In May there were good gains in both construction and manufacturing. The total number of seasonally adjusted (SA), non-farm people employed in the U.S. in May was 148.662 million (M), a relatively flat increase of 0.15% month on month, (m/m). Over the past 12 months the U.S. economy has added 1.77M jobs, or +1.7% for an average of 148,000 per month.
The SA service providing sector employed 128.046 people in May up 176,000 jobs, 0.13% m/m and higher by 1.76M or 1.4% y/y. Service providing employment in March accounting for 86.1% of the non-farm workforce.
The SA goods producing sector employed 20.616M people in May, up 47,000, (+0.07%), m/m and up by 634,000 or 3.2% y/y. On a percentage basis, the goods producing sector is creating twice as many jobs as the service providing segment, a significant change.
Figure 1 shows manufacturing and construction employment on the same chart from 2005 to present. Both manufacturing and construction employment are showing growth, construction is growing at a faster rate on a percentage basis.
The SA manufacturing sector employed 12.673M in May, up 18,000 or 0.14%, m/m and higher by 259,000 (2.1%), y/y. The two largest employment categories within manufacturing are motor vehicles and parts and transportation equipment. There were 956,700 employed in the manufacture of motor vehicles and parts, -4,400 change m/m. On a y/y basis, jobs in this sector were higher by 13,600 or +1.4%. The transportation equipment field employed 1.654M. Jobs in this sector were up by 1,400, and were stronger by 38,200, +2.1% y/y.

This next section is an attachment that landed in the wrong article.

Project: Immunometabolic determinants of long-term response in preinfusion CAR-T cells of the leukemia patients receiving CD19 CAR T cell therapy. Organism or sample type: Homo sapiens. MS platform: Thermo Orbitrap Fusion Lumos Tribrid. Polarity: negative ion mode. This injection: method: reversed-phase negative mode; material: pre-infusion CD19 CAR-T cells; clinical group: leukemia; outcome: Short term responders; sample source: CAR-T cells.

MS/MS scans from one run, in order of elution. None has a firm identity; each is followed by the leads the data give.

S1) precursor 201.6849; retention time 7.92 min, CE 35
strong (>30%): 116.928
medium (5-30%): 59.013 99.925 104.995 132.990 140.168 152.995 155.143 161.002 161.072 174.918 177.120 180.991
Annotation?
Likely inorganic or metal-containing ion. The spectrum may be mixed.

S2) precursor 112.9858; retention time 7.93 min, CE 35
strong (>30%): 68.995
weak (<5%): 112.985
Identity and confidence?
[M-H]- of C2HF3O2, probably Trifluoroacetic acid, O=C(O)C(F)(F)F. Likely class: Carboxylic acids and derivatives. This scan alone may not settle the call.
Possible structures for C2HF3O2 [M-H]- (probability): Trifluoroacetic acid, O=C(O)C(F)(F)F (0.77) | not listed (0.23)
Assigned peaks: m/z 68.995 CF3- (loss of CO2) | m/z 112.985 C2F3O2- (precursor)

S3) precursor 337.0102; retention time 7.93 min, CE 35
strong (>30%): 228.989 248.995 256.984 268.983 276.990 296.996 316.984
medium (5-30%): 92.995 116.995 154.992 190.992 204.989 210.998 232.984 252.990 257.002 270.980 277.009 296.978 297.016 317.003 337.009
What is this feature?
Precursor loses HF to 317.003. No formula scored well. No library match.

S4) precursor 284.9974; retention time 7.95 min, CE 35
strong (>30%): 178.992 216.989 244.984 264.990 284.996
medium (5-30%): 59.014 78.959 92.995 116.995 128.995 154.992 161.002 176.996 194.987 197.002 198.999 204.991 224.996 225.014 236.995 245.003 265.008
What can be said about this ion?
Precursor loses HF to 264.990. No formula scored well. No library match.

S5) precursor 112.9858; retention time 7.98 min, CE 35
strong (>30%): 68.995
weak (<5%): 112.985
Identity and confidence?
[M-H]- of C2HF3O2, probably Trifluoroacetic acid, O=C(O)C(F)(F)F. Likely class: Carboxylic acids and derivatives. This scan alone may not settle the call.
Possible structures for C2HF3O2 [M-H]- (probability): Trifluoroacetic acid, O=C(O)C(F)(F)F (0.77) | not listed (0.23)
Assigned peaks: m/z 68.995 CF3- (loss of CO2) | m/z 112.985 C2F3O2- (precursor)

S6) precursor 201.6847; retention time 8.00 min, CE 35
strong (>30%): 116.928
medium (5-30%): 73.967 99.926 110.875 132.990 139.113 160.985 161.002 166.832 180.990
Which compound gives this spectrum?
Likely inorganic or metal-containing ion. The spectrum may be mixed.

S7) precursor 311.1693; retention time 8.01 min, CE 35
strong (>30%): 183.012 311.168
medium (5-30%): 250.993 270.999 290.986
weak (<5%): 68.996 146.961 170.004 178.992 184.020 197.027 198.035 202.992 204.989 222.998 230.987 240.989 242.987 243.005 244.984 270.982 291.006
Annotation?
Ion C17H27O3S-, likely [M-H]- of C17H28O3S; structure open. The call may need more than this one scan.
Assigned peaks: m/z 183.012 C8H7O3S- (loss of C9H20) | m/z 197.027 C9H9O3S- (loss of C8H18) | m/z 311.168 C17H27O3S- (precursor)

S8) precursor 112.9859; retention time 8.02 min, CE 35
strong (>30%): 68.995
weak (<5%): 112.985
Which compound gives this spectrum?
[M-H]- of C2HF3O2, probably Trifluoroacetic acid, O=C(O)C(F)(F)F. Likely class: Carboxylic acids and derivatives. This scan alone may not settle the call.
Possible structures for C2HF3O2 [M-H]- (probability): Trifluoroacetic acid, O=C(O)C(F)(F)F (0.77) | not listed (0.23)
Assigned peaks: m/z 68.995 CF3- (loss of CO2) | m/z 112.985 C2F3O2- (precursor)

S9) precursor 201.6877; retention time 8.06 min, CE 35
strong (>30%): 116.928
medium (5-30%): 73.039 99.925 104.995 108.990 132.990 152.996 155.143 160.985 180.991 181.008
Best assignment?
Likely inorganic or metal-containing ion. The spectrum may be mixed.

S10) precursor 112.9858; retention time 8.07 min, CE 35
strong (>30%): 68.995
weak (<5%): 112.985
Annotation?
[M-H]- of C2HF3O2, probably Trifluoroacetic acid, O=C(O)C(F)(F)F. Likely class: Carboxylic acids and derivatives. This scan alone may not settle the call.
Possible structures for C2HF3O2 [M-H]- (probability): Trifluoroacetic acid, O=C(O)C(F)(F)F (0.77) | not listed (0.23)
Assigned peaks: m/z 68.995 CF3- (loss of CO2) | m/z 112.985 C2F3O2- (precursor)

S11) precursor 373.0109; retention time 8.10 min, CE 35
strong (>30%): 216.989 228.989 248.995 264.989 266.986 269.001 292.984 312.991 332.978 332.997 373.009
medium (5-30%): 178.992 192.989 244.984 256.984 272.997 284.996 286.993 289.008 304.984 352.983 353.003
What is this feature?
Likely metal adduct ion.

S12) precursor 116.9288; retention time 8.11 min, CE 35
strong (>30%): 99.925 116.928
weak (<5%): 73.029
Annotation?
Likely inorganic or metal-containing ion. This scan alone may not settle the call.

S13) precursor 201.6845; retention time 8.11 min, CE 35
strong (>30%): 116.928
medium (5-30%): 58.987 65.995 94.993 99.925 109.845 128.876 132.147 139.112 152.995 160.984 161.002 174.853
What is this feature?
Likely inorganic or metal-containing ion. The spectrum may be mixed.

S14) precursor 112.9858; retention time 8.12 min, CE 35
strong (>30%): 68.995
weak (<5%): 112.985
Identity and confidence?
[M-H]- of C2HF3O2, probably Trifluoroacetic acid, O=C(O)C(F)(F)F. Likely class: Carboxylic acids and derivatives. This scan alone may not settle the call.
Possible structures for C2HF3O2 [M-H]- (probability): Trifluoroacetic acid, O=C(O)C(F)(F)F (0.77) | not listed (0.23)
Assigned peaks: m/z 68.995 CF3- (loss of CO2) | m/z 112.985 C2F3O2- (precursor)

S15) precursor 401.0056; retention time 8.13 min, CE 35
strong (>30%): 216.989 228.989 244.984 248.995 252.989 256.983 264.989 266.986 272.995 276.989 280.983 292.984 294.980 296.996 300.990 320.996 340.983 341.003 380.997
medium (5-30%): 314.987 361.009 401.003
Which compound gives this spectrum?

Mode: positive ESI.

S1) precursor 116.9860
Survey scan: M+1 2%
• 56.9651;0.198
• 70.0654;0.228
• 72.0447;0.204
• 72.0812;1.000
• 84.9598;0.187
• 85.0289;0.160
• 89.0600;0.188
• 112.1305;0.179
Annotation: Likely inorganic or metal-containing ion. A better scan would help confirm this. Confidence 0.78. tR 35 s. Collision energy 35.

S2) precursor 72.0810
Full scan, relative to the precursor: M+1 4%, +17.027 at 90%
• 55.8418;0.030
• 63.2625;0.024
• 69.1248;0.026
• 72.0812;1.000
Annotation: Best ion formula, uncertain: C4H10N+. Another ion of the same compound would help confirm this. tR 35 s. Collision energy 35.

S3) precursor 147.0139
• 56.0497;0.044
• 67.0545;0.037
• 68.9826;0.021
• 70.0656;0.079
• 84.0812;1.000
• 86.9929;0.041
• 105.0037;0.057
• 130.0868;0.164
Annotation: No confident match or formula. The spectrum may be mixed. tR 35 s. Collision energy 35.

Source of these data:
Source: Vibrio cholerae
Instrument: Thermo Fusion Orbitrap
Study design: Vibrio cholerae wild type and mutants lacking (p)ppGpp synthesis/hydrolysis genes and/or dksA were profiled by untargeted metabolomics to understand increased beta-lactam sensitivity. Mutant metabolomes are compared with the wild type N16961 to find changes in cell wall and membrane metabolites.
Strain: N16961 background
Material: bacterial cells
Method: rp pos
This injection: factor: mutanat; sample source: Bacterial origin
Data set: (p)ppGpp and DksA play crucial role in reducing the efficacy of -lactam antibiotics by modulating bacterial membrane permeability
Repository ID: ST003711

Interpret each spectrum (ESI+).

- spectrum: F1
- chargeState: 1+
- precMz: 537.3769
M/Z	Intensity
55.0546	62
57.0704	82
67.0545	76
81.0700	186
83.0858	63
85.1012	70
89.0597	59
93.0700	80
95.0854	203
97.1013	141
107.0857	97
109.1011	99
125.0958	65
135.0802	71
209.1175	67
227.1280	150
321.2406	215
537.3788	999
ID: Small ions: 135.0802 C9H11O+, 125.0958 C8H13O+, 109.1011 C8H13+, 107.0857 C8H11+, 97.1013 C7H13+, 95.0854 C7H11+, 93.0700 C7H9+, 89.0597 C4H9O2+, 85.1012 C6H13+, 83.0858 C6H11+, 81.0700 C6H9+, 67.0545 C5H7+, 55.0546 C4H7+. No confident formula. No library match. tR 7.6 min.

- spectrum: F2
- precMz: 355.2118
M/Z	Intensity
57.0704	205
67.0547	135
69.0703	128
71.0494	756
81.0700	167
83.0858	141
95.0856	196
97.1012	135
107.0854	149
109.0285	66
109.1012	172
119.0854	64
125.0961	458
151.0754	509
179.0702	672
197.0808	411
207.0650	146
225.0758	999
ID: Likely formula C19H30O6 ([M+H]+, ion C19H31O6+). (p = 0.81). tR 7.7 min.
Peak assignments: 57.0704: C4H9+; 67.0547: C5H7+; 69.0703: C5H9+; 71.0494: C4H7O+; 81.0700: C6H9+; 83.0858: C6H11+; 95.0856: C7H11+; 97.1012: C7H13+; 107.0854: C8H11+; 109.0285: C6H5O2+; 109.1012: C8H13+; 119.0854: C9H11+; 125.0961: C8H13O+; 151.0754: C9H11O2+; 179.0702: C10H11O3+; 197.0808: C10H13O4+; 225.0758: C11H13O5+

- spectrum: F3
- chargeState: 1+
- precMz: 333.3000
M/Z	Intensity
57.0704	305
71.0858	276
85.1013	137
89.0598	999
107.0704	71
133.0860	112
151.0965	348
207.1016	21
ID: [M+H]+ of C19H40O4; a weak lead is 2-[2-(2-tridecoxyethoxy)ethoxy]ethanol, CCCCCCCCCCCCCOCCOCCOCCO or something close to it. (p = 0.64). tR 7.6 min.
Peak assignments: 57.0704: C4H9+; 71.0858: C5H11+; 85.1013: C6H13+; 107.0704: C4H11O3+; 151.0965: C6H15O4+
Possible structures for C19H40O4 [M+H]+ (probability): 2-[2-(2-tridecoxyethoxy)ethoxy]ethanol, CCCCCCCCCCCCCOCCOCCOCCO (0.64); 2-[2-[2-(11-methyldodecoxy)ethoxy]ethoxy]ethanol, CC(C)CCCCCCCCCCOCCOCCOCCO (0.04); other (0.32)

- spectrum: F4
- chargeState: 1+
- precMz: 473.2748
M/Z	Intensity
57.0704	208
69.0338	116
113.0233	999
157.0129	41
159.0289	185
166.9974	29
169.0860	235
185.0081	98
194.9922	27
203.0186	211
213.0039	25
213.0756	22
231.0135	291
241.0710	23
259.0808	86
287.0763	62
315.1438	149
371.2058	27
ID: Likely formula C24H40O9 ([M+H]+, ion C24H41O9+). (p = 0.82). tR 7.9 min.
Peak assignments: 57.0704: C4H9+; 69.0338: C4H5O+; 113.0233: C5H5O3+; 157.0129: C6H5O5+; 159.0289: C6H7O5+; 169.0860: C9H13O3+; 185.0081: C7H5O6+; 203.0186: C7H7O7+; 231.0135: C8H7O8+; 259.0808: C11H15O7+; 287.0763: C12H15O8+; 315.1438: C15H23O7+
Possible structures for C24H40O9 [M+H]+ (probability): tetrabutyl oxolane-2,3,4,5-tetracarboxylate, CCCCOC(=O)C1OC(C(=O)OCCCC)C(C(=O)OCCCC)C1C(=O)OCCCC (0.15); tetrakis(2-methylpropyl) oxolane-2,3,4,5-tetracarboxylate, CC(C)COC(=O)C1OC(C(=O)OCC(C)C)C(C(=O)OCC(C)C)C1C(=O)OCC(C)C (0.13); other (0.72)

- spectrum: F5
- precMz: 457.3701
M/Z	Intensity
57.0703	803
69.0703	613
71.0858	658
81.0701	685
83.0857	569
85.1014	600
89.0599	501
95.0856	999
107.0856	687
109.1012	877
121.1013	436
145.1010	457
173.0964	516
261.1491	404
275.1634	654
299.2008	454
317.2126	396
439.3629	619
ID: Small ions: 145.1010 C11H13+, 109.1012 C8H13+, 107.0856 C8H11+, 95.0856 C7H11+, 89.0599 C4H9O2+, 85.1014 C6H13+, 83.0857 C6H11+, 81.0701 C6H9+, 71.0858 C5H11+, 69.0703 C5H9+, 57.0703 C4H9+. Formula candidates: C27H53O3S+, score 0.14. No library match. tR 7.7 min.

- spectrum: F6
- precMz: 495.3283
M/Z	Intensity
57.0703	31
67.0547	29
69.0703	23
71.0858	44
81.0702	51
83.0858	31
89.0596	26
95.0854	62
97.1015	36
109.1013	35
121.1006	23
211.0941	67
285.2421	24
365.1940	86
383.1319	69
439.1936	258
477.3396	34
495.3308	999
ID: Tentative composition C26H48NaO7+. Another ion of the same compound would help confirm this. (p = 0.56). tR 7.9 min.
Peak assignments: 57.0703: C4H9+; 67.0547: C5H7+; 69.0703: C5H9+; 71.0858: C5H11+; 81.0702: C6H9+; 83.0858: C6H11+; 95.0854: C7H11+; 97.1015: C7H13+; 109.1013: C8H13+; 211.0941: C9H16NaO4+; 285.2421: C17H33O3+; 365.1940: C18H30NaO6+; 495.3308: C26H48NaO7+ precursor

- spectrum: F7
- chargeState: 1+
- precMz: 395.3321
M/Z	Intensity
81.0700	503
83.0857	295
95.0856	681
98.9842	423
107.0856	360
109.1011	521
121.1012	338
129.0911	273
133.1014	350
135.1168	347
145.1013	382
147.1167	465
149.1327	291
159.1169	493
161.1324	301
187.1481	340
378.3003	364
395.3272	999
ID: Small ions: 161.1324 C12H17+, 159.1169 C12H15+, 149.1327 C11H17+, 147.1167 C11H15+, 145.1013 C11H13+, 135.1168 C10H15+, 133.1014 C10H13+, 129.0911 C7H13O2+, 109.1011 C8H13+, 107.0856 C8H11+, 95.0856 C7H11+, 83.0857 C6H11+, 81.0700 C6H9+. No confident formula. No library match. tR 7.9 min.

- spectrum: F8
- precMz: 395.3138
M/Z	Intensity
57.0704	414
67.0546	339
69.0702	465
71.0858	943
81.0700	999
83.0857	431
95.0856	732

The construction sector employed a total of 7.210M, up 25,000 m/m and up by 286,000, (4.1%), y/y. Most construction workers are employed constructing buildings. In May there were 1.598M workers constructing buildings, up 0.1% m/m and 4.1% y/y. Heavy civil engineering was the next largest construction segment employing 1.009 in May, up 0.5% m/m and higher by 1.7% y/y.
At Gerdau, we keep a keen eye on the employment numbers, especially manufacturing and construction since this is where most long product steel ends-up. In addition we know that growth in net job creation correlates to increased steel consumption.